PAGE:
‘Femme Fatale’ for an album title is very fitting for Britney Spears. That would be due to ‘Femme Fatale’ being synonymous with hordes of flirtatious club banter, lots of promiscuity and large doses of appreciation for the male genitalia. Evidently, who ever wrote it definetely had penis on the brain. Sex and raves go hand in hand these days, and one thing you can’t say is that ‘Femme Fatale’ lacked cohesiveness. Overloaded with electronic beats and symphonic midtempos, ‘Femme Fatale’ is a very current pop record. Spears exerts much of that sexual prowess on leading singles ‘Hold It Against Me’ and ‘Till the World Ends’. The Max Martin and Dr. Luke produced cuts are packed with soaring synths and lots of electronic flare that pay ode to being sexy on the dancefloor. Of course with a particular fella she’s in hot pursuit of. ‘Hold It Against Me’ is much more easier to embrace due to the dubstep dipping. Plus, at least she successfully manages to put her own stamp on the record.
The Kesha penned ‘Till the World Ends’ is another story however. The dizzying synth and electropop composition was not produced as a Britney tune, but moreso to channel the same repetitiveness of a Kesha record. Compared to what we are use to hearing from Britney, the club cut is generic, underwhelming and lacks originality. Her barely there vocals have clearly been tweaked by synthesisers and during the chorus, her singing is overridden by backup singers. Kesha probably knew she was writing this for a new Britney record. As Britney is a high profile artist she wanted to make people aware that this was HER record glossed over by thee Britney Spears. She might as well have had her name tagged all over the entire song as far as I’m concerned.
The pop minx continues her quest for seduction by ensnaring her ex into bed before they break up for good. ‘Inside Out’ is so slutty and direct, it’s brilliant! It also uses some dubstep as well. Compelling midtempos like these with subtle vocal processing is what works best for Britney Spears. One of the reasons why I might even favour the track is because it is so reminiscent to ‘Don’t Go Knocking on My Door’ from her ‘Oops’ LP. All of that pent up sexual tension is further magnified on the retro ‘I wanna Go’ and its 90s sounding electronic backing. It’s an okay song. I’m just not really feeling how much her vocals are digitally chopped up. This again, is not Britney Spears. This is a gotdamn computer.
Bloodshy & Avant rework their magic on yet another Britney record in the form of ‘How I Roll’. The production duo, who previously produced ‘Toxic’ and ‘Piece Of Me’ have managed to lace her up with something hot, fresh and current. The heaping synths, low piano chords, handclaps and sing-a-long chorus over the groovy beat work well. Piercingly saucy lyrical content plague the record in which she sort of raps/speaks in a cooful, yet playful tone. It is still up in the air as to whether she is saying “You can be my thug tonight” or “You can be my f*ck tonight” but given the overall nature of ‘Femme Fatale’, I’m prepared to go with the latter. I mean, she only went and dedicated a whole entire song to a penis (‘Drop Dead Beautiful’).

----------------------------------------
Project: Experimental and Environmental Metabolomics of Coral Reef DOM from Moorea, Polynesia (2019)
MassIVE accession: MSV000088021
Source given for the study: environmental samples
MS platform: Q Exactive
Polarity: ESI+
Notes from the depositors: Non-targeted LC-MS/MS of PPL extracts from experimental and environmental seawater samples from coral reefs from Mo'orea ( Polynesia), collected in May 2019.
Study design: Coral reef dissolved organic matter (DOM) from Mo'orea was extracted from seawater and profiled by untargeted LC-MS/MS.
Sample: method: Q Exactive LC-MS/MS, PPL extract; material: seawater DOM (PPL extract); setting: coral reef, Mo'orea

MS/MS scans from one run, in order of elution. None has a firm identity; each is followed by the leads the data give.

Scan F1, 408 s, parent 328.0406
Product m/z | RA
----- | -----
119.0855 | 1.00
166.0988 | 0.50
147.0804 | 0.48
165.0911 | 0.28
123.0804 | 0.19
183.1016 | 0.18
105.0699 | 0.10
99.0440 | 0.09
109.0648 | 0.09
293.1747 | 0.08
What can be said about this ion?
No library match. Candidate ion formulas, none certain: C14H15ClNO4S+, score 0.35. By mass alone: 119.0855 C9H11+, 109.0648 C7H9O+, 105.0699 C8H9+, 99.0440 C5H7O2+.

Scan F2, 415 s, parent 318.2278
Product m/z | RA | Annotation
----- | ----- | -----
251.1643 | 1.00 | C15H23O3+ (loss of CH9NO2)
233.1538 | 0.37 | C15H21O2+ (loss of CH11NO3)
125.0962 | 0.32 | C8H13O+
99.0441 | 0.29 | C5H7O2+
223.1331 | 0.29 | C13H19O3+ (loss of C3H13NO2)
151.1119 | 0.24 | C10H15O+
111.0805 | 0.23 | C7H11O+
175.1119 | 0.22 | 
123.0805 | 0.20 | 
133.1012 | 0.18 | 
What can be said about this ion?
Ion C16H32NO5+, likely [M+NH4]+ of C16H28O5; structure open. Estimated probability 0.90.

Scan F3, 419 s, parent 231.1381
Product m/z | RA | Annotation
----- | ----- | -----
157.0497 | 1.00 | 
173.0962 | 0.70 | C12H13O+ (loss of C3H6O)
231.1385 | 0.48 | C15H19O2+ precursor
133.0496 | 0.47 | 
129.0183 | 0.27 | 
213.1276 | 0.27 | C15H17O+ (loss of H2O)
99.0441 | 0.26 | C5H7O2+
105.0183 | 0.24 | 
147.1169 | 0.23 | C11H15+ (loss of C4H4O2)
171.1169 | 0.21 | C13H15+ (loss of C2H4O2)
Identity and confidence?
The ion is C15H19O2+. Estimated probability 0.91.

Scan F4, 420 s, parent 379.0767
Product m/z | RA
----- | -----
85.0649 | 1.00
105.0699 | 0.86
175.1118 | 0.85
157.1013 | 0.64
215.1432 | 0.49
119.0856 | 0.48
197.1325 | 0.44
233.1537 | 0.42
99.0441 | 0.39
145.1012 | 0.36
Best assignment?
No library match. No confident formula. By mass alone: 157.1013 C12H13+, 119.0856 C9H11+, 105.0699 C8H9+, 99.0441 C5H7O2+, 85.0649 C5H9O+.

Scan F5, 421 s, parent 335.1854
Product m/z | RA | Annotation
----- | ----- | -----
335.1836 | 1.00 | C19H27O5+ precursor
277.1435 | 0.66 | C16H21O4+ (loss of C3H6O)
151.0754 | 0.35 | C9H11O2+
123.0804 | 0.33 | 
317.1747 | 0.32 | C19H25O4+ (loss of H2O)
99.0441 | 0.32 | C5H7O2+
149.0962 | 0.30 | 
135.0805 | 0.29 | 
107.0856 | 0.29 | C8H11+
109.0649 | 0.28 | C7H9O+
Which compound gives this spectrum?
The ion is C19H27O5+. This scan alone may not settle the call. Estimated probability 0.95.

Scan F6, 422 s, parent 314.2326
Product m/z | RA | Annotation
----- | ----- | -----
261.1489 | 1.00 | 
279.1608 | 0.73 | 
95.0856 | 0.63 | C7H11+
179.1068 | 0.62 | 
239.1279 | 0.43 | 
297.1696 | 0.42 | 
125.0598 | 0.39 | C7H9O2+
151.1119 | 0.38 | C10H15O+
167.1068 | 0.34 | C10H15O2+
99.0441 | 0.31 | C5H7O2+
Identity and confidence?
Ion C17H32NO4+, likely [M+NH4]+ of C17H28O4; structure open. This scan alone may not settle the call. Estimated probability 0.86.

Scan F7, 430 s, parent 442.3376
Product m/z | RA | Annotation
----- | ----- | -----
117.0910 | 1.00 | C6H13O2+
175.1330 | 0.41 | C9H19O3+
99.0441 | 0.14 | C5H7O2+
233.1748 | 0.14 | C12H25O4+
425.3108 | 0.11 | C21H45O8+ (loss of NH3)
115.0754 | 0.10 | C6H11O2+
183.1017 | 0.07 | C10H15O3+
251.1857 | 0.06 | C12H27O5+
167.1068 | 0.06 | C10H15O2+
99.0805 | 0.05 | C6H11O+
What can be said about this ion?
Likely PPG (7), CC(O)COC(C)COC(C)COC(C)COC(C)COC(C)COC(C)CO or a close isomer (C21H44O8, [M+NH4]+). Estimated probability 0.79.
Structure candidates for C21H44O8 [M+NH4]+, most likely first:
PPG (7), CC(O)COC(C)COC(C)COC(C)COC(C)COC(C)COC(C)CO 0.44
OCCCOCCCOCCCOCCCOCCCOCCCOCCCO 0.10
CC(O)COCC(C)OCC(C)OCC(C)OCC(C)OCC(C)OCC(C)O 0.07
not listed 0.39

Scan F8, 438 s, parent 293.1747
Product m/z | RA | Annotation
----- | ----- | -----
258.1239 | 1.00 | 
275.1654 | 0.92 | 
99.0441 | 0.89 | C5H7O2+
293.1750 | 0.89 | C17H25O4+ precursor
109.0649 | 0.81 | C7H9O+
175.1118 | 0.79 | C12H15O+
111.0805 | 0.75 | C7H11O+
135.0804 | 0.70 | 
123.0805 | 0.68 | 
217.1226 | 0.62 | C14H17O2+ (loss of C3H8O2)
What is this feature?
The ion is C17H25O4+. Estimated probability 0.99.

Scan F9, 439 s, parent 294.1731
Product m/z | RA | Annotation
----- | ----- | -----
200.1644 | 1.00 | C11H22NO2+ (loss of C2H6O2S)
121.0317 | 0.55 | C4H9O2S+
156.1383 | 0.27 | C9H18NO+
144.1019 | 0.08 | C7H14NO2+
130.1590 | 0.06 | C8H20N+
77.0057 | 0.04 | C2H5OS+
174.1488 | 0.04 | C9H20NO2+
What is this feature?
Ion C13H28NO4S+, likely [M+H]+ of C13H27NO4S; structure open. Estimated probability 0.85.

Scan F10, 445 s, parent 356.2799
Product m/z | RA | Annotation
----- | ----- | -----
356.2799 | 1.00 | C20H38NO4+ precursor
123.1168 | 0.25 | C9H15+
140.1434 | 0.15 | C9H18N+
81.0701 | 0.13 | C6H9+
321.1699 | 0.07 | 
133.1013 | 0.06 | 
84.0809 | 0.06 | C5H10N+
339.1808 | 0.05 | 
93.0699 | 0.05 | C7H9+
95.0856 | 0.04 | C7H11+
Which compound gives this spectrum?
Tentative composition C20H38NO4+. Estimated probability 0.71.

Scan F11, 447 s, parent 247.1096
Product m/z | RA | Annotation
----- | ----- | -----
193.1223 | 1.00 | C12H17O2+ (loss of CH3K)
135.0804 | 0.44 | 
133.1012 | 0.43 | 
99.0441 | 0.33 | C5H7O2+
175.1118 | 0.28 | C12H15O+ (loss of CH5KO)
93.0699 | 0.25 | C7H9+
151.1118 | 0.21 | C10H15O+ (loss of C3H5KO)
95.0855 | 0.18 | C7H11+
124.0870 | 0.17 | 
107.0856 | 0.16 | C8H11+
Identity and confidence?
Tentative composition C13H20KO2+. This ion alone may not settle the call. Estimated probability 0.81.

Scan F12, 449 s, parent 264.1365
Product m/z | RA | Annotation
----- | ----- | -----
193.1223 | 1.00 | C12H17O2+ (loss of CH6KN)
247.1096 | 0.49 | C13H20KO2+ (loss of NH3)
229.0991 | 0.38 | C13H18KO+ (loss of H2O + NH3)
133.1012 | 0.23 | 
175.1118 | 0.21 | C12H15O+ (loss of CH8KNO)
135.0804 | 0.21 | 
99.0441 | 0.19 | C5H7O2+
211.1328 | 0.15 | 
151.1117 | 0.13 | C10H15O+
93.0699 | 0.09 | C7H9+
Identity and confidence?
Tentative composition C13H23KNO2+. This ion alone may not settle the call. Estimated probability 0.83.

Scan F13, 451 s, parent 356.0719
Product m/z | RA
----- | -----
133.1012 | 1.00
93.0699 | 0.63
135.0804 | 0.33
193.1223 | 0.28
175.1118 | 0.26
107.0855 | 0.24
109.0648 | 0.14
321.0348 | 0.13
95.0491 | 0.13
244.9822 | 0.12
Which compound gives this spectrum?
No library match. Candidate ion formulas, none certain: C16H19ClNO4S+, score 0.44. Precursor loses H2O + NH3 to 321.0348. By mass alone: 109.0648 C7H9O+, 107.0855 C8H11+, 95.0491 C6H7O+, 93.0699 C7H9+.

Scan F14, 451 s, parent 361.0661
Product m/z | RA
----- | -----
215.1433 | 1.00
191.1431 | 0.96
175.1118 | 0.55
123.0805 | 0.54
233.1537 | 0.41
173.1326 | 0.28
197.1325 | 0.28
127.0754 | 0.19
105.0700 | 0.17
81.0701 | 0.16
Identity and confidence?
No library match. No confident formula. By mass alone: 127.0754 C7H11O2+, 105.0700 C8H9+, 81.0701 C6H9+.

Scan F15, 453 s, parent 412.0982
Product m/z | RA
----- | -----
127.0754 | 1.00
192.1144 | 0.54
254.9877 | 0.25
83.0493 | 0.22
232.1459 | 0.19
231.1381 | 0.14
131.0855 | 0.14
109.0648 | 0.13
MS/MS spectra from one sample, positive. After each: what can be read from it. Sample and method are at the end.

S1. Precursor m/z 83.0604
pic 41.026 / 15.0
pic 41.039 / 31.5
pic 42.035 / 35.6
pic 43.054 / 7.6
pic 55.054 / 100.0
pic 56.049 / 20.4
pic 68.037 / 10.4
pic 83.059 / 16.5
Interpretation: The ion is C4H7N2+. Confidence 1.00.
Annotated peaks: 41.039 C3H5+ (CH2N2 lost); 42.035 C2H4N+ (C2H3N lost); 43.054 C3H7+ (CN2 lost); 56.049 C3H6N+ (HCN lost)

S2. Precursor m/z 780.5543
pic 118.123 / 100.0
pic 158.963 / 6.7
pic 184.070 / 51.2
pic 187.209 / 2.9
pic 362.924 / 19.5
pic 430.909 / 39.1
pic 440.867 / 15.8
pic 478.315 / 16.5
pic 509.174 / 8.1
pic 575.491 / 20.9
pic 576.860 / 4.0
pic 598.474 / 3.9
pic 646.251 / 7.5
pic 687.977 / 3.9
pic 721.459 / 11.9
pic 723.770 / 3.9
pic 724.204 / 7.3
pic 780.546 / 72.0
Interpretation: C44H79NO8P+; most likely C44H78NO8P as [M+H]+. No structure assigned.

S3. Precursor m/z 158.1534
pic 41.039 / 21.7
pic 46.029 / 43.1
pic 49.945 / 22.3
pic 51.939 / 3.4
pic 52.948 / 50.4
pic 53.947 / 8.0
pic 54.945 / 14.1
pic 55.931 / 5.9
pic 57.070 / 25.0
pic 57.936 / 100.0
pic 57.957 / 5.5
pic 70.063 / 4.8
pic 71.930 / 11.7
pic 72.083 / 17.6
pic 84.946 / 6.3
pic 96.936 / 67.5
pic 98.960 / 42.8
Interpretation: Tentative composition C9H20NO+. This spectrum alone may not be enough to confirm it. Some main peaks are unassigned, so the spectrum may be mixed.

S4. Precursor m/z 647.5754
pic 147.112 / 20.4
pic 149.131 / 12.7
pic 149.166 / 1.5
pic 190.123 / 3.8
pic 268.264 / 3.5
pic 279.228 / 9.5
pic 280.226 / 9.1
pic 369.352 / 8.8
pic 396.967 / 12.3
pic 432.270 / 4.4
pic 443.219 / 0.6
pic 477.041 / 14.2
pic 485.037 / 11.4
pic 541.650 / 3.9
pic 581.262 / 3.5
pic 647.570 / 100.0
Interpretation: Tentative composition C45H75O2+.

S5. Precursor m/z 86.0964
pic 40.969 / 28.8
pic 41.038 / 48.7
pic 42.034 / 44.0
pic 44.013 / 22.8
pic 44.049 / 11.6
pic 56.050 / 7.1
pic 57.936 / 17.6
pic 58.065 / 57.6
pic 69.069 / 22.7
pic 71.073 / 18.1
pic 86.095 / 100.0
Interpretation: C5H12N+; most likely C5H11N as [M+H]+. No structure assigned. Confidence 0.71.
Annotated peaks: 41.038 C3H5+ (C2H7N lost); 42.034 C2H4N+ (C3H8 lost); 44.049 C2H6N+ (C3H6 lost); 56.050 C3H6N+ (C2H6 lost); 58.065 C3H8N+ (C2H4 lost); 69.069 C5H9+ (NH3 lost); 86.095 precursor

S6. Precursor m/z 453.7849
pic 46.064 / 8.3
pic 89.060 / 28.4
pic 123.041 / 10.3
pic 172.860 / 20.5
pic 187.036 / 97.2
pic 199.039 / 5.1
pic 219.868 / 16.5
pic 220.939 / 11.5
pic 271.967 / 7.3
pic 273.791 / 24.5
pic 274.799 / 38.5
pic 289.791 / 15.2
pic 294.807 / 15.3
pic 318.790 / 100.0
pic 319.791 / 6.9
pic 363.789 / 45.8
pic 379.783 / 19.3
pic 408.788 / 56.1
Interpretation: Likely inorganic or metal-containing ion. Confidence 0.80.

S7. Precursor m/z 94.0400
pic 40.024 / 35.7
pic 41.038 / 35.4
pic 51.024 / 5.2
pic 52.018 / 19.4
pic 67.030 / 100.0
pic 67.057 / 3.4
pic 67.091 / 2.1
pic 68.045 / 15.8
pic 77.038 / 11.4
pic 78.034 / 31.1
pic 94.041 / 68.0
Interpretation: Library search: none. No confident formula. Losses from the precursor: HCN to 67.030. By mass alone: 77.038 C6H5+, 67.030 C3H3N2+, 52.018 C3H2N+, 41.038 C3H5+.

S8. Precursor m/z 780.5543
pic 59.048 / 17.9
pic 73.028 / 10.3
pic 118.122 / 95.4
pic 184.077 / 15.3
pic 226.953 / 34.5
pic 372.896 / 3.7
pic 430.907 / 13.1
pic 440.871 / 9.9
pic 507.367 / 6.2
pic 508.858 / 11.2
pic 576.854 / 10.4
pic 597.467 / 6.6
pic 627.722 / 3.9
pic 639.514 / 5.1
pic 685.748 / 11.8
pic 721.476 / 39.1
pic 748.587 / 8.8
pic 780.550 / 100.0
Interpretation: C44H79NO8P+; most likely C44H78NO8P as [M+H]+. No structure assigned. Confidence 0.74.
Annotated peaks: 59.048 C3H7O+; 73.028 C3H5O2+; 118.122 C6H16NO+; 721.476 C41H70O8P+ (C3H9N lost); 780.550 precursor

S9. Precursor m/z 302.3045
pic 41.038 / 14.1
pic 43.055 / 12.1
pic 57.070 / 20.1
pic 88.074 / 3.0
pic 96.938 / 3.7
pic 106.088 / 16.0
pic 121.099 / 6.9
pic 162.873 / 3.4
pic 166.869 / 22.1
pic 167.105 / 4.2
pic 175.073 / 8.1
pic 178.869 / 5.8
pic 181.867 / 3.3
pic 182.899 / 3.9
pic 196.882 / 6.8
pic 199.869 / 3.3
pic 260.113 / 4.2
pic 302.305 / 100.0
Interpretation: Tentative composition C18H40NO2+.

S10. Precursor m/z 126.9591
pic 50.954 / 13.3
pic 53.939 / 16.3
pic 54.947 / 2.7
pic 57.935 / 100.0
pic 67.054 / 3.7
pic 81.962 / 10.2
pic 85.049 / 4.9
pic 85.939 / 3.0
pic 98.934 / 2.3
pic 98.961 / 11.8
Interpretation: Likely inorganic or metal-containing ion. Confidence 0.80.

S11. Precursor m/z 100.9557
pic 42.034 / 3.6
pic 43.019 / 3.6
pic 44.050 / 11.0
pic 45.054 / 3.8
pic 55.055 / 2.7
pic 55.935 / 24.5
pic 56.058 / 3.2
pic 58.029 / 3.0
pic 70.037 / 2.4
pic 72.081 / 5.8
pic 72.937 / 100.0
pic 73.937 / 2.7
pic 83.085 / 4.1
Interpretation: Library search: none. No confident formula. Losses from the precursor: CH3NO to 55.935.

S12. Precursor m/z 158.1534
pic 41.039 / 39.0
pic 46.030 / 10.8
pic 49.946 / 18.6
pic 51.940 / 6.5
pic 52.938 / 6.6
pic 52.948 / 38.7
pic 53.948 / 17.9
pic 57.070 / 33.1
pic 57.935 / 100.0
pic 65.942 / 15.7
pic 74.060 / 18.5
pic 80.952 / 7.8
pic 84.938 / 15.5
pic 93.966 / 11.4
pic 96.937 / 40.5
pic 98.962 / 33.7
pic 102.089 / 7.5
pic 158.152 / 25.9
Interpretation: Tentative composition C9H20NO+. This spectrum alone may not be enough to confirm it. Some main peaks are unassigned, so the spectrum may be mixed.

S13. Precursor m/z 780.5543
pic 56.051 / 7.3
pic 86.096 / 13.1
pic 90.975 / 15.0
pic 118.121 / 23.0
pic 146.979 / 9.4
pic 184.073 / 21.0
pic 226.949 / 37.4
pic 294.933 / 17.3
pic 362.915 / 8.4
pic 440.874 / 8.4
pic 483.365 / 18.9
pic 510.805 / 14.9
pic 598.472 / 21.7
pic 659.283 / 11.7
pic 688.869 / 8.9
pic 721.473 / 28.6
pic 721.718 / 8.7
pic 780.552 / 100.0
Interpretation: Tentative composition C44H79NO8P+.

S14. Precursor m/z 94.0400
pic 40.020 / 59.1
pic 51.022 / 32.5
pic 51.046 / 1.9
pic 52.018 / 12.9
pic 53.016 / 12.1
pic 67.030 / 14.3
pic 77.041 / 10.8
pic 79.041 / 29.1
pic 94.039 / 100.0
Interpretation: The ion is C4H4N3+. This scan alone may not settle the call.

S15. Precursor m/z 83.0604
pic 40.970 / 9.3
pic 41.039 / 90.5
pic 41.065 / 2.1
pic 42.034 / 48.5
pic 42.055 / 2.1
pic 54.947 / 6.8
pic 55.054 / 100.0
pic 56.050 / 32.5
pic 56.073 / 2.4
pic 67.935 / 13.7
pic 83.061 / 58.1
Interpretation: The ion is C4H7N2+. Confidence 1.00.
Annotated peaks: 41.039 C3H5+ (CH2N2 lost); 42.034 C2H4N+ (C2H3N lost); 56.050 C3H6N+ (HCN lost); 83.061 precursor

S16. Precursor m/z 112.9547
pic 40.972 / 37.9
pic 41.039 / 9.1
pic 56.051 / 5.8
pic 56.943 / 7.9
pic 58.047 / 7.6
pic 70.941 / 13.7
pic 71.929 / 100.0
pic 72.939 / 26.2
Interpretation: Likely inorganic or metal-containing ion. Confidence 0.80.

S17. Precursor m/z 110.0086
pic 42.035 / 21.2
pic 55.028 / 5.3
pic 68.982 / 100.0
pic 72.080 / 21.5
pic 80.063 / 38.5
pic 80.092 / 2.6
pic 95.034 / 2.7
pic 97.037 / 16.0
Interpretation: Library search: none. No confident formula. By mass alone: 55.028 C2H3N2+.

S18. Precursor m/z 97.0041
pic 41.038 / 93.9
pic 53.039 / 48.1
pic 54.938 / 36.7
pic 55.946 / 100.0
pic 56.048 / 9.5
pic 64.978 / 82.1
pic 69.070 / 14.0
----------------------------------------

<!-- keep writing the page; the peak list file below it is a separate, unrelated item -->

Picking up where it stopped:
‘(Drop Dead) Beautiful’ is an interesting track and we finally get to hear Sabi rapping in full (Nicki Minaj would have been too predictable). Although the chorus falls quite flat, after a few listens, the energetic club cut becomes quite addictive. However, ‘Seal It With A Kiss’ is even more toxic. The sexy cut features another dubstep breakdown. Although she uses dubstep with the lead single, this particular track uses it throughout. Could it become the first dubstep-electronic influenced song to impact US pop radio?
Of course the album has further shortcomings. ‘The Big Fat Bass’ is a big fat pile of autotuned mess. Usually, I don’t like to judge snippets because they are so misleading and dishonest. But I just knew that hearing the electropop cut in its entirety would not sway me. Black Eyed Peas frontman Will.i.am produced the massive high treble beat and says that the song celebrates bass. “Bass is an important element to club dance music” he says. In no way is this track something to be celebrated. Swiftly moving on.
The chorus synth in ‘Trouble For Me’ is pretty insane. For the first time in Femme Fatale‘s journey, Spears finds herself running away from the penis and not chasing after it. Meanwhile, ‘Trip to your Heart’ is like that cutesy breathy synthpop ballad of pledging love. It’s a midtempo cut but lyrically, it qualifies. Guitar-laced synths plague the production on ‘Gasoline’. She uses her trademark cooing vocal delivery as she requests for the guy to provide that fuel source of (sexual) energy. The album closes with ‘Criminal’, laced with strings and a delicate flute hook, and acknowledging how it’s not smart to fall in love with a bad boy, but does so anyway.
Verdict: ‘Femme Fatale’ is a fun, electronically-fuelled dance record made strictly for the club. The beats are much more synth heavy and she’s full force into the electronic movement. Clearly, someone did their homework to ensure this album consists of music which pop radio only caters to. While Femme Fatale lacks the urban edge and overall genius which dominated ‘Blackout’, it is still a rock solid pop record, which possibly may have bested its predecessor ‘Circus’. Rating – 3.5/5
Standouts: Inside Out, How I Roll, Trouble For Me, Seal It With A Kiss and Gasoline.